Case name: Rene Stone Work Corp. v. Gonzalez, No. 1D09-3271 (Fla. 1st Dist. Ct. App. 01/25/10).
Ruling: The Florida District Court of Appeal affirmed a judge of compensation claims' finding that the worker had an average weekly wage of $290.
What it means:
Under Florida law, only wages that have been reported for federal income tax purposes may be calculated towards an average weekly wage. The reporting requirement is satisfied when the employee files a tax return informing the Internal Revenue Service of wages he earned with the employer he was working for when he was injured, even though he may not have complied with the precise IRS provisions applicable to his tax situation.
Summary: A worker underwent an amputation after his leg was crushed. He did not have a Social Security number or a work visa, and was not a resident alien or citizen. The worker testified that he had worked for three employers but never reported his earnings to the IRS. However, he was in the process of filing his income taxes for 2008 for his last employer. An accountant testified that he filed a tax return and an application for a taxpayer identification number for the employee. The carrier argued that the worker's AWW was zero because he failed to report earned wages. The carrier also contended that the worker was required to comply precisely with IRS provisions given his tax and immigration status. The District Court determined that Florida's law does not require the level of precision urged by the carrier. The court concluded that although the law requires that the worker show he reported his wages for federal income tax purposes, the worker timely filed a tax return and informed the IRS of the wages he earned with the employer for whom he was working when he was injured.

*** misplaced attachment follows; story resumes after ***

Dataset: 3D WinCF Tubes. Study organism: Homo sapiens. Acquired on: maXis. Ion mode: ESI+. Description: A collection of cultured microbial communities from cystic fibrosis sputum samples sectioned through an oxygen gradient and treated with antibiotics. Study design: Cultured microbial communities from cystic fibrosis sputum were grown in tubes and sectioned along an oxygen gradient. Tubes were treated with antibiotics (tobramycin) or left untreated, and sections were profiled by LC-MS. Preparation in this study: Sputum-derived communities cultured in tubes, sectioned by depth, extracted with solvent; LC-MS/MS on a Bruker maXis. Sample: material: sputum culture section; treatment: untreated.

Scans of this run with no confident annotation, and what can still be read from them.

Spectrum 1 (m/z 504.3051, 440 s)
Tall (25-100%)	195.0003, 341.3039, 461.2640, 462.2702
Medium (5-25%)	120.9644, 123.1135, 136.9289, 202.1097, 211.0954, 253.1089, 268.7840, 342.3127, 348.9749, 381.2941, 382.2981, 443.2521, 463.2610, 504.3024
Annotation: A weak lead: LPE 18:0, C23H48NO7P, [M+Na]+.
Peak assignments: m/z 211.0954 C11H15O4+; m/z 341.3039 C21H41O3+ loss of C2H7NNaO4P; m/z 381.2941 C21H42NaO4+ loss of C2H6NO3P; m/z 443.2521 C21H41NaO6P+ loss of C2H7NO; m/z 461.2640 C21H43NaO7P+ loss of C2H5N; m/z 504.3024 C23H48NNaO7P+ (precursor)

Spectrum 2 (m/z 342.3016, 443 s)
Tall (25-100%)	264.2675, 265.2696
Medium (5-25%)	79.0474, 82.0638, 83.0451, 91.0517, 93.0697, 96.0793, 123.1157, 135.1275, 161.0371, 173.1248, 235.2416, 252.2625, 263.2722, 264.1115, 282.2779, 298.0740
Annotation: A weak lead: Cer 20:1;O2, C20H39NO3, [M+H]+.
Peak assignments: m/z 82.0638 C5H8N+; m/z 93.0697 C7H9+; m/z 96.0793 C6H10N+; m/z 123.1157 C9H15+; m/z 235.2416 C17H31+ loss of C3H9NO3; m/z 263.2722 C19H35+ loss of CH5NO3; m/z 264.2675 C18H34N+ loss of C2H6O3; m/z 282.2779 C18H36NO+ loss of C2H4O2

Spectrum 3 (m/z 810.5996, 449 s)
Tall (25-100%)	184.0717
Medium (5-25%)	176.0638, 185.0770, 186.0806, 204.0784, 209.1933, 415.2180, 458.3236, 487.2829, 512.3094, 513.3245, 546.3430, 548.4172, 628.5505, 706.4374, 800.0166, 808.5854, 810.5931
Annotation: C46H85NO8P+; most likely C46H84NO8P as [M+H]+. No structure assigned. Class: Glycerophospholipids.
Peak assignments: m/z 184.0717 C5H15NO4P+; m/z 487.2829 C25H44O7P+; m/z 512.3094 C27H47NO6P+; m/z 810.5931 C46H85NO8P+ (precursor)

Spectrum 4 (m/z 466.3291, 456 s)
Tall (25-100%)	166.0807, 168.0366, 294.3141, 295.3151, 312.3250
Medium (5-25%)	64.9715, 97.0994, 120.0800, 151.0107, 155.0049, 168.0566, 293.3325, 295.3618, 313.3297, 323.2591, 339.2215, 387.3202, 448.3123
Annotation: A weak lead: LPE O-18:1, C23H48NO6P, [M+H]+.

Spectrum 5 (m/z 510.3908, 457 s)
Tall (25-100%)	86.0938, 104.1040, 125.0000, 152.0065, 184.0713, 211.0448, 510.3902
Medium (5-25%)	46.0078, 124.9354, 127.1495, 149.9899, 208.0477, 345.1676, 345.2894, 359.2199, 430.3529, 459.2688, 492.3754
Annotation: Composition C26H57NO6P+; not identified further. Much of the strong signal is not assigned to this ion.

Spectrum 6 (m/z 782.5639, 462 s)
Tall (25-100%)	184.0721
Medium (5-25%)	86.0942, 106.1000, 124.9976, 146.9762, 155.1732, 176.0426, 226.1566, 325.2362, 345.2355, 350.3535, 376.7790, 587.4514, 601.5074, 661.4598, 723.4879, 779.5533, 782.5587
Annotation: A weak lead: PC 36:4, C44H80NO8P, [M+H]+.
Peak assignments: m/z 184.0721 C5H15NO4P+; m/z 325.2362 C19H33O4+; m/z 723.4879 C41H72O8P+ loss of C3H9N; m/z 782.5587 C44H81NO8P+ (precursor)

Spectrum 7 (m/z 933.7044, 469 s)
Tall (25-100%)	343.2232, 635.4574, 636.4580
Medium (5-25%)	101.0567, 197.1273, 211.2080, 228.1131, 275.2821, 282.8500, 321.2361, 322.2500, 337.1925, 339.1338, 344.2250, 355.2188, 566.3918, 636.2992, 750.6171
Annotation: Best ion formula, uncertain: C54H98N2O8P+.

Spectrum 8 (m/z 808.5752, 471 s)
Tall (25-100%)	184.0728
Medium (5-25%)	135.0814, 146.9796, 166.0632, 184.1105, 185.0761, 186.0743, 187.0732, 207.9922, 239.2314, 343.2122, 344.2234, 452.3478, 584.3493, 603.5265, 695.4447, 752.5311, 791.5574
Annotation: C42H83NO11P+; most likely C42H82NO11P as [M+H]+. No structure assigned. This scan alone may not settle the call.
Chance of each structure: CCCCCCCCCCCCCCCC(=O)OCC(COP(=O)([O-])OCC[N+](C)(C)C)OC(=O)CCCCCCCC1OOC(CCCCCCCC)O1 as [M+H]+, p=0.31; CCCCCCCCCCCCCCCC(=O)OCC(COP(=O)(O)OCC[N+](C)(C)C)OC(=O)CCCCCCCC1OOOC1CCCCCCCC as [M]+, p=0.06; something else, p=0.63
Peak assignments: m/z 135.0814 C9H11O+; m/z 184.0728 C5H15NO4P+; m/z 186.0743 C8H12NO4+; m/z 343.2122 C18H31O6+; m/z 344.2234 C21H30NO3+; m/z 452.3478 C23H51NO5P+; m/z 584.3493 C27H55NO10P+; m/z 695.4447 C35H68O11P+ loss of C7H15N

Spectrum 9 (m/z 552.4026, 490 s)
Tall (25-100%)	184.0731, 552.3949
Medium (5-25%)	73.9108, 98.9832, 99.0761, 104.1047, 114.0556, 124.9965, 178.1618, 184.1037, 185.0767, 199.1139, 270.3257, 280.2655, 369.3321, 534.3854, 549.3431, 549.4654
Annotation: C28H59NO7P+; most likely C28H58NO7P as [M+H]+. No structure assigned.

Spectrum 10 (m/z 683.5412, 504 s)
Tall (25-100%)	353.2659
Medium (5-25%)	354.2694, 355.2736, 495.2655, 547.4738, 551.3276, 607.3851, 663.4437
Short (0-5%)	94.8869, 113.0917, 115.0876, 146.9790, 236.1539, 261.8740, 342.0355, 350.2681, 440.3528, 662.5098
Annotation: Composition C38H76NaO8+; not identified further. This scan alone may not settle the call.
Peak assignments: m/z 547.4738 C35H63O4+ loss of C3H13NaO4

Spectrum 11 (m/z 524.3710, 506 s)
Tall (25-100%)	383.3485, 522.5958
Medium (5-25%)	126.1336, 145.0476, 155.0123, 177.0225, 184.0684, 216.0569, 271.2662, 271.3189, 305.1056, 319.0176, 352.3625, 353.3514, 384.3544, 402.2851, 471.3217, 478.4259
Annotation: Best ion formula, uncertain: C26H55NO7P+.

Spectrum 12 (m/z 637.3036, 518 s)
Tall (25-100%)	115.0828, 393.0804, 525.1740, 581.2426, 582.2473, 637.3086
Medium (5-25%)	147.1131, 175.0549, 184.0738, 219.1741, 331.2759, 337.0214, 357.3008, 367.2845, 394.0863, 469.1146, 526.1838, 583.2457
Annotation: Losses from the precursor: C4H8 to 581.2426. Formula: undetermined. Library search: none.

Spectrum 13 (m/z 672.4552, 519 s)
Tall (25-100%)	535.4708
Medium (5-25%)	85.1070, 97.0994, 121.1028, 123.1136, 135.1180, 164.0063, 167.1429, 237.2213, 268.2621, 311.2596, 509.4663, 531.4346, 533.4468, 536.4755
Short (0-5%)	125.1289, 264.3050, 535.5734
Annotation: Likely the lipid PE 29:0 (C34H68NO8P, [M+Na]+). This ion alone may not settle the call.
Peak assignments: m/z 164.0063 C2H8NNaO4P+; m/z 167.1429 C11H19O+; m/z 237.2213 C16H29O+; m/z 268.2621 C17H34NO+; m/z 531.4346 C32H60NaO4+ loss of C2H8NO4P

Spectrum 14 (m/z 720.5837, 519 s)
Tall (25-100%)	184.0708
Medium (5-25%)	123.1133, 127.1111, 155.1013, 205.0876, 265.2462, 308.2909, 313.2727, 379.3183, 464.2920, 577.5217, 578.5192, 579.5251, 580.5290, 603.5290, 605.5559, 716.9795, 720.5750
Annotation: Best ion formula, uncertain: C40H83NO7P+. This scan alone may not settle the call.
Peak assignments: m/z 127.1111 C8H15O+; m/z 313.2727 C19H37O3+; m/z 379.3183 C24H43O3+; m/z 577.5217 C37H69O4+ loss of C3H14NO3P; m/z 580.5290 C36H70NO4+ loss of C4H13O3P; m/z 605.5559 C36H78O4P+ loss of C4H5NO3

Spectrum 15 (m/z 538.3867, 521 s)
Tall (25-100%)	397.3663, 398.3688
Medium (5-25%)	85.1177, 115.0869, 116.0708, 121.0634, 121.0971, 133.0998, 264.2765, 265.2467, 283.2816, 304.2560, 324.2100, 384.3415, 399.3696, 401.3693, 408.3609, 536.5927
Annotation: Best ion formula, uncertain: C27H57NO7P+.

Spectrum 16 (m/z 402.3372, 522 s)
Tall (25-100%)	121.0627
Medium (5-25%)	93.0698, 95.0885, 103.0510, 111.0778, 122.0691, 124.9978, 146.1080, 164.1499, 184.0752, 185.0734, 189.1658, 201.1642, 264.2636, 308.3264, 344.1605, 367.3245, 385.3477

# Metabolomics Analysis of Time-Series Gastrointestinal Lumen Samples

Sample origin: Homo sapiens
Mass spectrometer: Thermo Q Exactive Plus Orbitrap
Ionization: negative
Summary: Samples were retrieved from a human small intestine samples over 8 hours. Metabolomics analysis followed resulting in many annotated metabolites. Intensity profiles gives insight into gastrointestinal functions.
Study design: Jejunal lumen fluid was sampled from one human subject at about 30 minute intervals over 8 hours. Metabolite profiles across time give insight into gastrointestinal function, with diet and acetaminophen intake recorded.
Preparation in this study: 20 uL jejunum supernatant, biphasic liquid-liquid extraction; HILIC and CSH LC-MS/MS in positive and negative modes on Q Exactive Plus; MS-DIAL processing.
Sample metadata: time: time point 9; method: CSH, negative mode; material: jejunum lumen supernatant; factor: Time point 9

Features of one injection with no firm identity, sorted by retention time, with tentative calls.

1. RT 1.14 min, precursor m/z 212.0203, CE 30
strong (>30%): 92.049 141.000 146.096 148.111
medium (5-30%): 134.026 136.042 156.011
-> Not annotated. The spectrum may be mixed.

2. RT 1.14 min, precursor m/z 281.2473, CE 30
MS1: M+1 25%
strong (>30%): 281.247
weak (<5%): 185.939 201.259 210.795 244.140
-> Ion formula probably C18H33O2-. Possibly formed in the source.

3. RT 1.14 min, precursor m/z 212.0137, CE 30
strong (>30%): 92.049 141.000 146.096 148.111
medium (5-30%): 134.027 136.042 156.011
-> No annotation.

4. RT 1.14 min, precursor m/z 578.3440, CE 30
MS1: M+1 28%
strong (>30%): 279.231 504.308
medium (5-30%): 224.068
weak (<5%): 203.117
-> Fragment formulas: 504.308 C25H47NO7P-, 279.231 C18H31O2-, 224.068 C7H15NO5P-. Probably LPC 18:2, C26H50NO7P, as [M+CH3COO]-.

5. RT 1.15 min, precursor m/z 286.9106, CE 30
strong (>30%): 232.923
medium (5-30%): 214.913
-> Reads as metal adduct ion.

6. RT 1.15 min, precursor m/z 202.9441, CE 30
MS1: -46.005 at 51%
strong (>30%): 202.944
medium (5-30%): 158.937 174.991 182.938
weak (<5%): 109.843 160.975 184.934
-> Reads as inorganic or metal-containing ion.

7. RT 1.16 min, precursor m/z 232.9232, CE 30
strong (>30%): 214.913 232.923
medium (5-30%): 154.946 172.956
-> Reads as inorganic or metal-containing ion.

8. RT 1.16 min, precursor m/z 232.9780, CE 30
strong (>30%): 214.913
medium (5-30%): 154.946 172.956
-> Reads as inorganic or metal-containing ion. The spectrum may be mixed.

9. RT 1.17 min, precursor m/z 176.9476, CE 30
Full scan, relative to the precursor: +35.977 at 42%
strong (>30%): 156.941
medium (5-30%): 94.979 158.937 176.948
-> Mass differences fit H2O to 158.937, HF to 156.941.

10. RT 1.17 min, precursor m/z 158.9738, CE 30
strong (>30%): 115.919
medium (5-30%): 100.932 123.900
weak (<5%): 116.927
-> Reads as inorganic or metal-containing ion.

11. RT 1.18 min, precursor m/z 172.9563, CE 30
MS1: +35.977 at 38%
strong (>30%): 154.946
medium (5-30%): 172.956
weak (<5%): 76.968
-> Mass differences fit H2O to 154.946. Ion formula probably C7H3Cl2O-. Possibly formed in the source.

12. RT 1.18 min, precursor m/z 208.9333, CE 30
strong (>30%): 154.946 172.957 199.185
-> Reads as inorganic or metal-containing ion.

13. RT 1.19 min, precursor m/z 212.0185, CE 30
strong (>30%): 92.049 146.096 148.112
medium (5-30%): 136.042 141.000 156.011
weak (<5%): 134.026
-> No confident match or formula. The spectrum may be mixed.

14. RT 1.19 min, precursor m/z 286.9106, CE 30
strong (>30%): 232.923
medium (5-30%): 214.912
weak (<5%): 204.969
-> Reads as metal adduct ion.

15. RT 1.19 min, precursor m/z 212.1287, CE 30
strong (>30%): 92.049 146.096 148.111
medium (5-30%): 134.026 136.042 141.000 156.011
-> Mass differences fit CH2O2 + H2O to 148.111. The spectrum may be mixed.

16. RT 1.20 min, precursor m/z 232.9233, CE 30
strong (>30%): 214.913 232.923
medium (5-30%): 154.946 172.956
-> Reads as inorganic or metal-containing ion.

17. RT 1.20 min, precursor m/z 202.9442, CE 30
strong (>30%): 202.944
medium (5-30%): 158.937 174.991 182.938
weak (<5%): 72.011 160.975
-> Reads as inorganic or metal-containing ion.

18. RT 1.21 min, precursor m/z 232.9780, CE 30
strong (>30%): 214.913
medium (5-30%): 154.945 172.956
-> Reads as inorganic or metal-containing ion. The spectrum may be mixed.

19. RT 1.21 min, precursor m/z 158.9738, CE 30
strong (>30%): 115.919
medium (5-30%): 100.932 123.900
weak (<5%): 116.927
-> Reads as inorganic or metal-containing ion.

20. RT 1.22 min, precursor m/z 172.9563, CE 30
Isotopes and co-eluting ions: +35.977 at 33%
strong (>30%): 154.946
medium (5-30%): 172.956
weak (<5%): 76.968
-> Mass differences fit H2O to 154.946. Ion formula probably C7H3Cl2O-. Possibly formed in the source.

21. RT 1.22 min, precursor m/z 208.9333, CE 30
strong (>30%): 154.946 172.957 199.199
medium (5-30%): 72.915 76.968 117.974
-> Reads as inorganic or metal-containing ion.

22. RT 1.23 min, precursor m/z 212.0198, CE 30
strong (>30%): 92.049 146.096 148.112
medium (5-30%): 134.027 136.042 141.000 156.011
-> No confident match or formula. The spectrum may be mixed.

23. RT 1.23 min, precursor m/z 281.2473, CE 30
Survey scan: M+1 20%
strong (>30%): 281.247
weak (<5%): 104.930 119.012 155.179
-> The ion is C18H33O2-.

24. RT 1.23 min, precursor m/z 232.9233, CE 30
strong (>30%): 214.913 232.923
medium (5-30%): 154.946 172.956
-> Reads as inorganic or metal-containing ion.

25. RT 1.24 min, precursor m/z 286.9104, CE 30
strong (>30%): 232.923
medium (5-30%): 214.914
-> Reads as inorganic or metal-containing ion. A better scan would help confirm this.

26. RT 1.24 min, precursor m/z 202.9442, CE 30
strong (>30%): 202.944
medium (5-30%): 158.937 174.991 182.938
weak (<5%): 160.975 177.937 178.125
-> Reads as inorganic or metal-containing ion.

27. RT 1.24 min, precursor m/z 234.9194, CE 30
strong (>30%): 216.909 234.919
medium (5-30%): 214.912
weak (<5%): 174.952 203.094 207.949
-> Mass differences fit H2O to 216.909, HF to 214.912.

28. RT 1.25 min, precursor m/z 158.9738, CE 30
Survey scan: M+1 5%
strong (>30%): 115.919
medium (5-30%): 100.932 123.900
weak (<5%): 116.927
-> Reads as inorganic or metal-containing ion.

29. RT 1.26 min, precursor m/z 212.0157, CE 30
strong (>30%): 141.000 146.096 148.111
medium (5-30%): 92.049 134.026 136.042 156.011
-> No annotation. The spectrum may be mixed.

The worker was paid $58 a day in cash, or $290 per week. The employer did not provide him with a W-2 form, and therefore the accountant advised the worker to file certain self-employment and other tax forms to report his income. The accountant stated that by filing a tax return, the worker had "reported his income to the federal government as the term ?reported' is generally understood in the accounting and tax-preparing community." The court rejected the argument that the law requires the worker to be knowledgeable about the IRS tax code and tax regulations to the technical degree suggested by the carrier when "reporting" earnings.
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March 15, 2010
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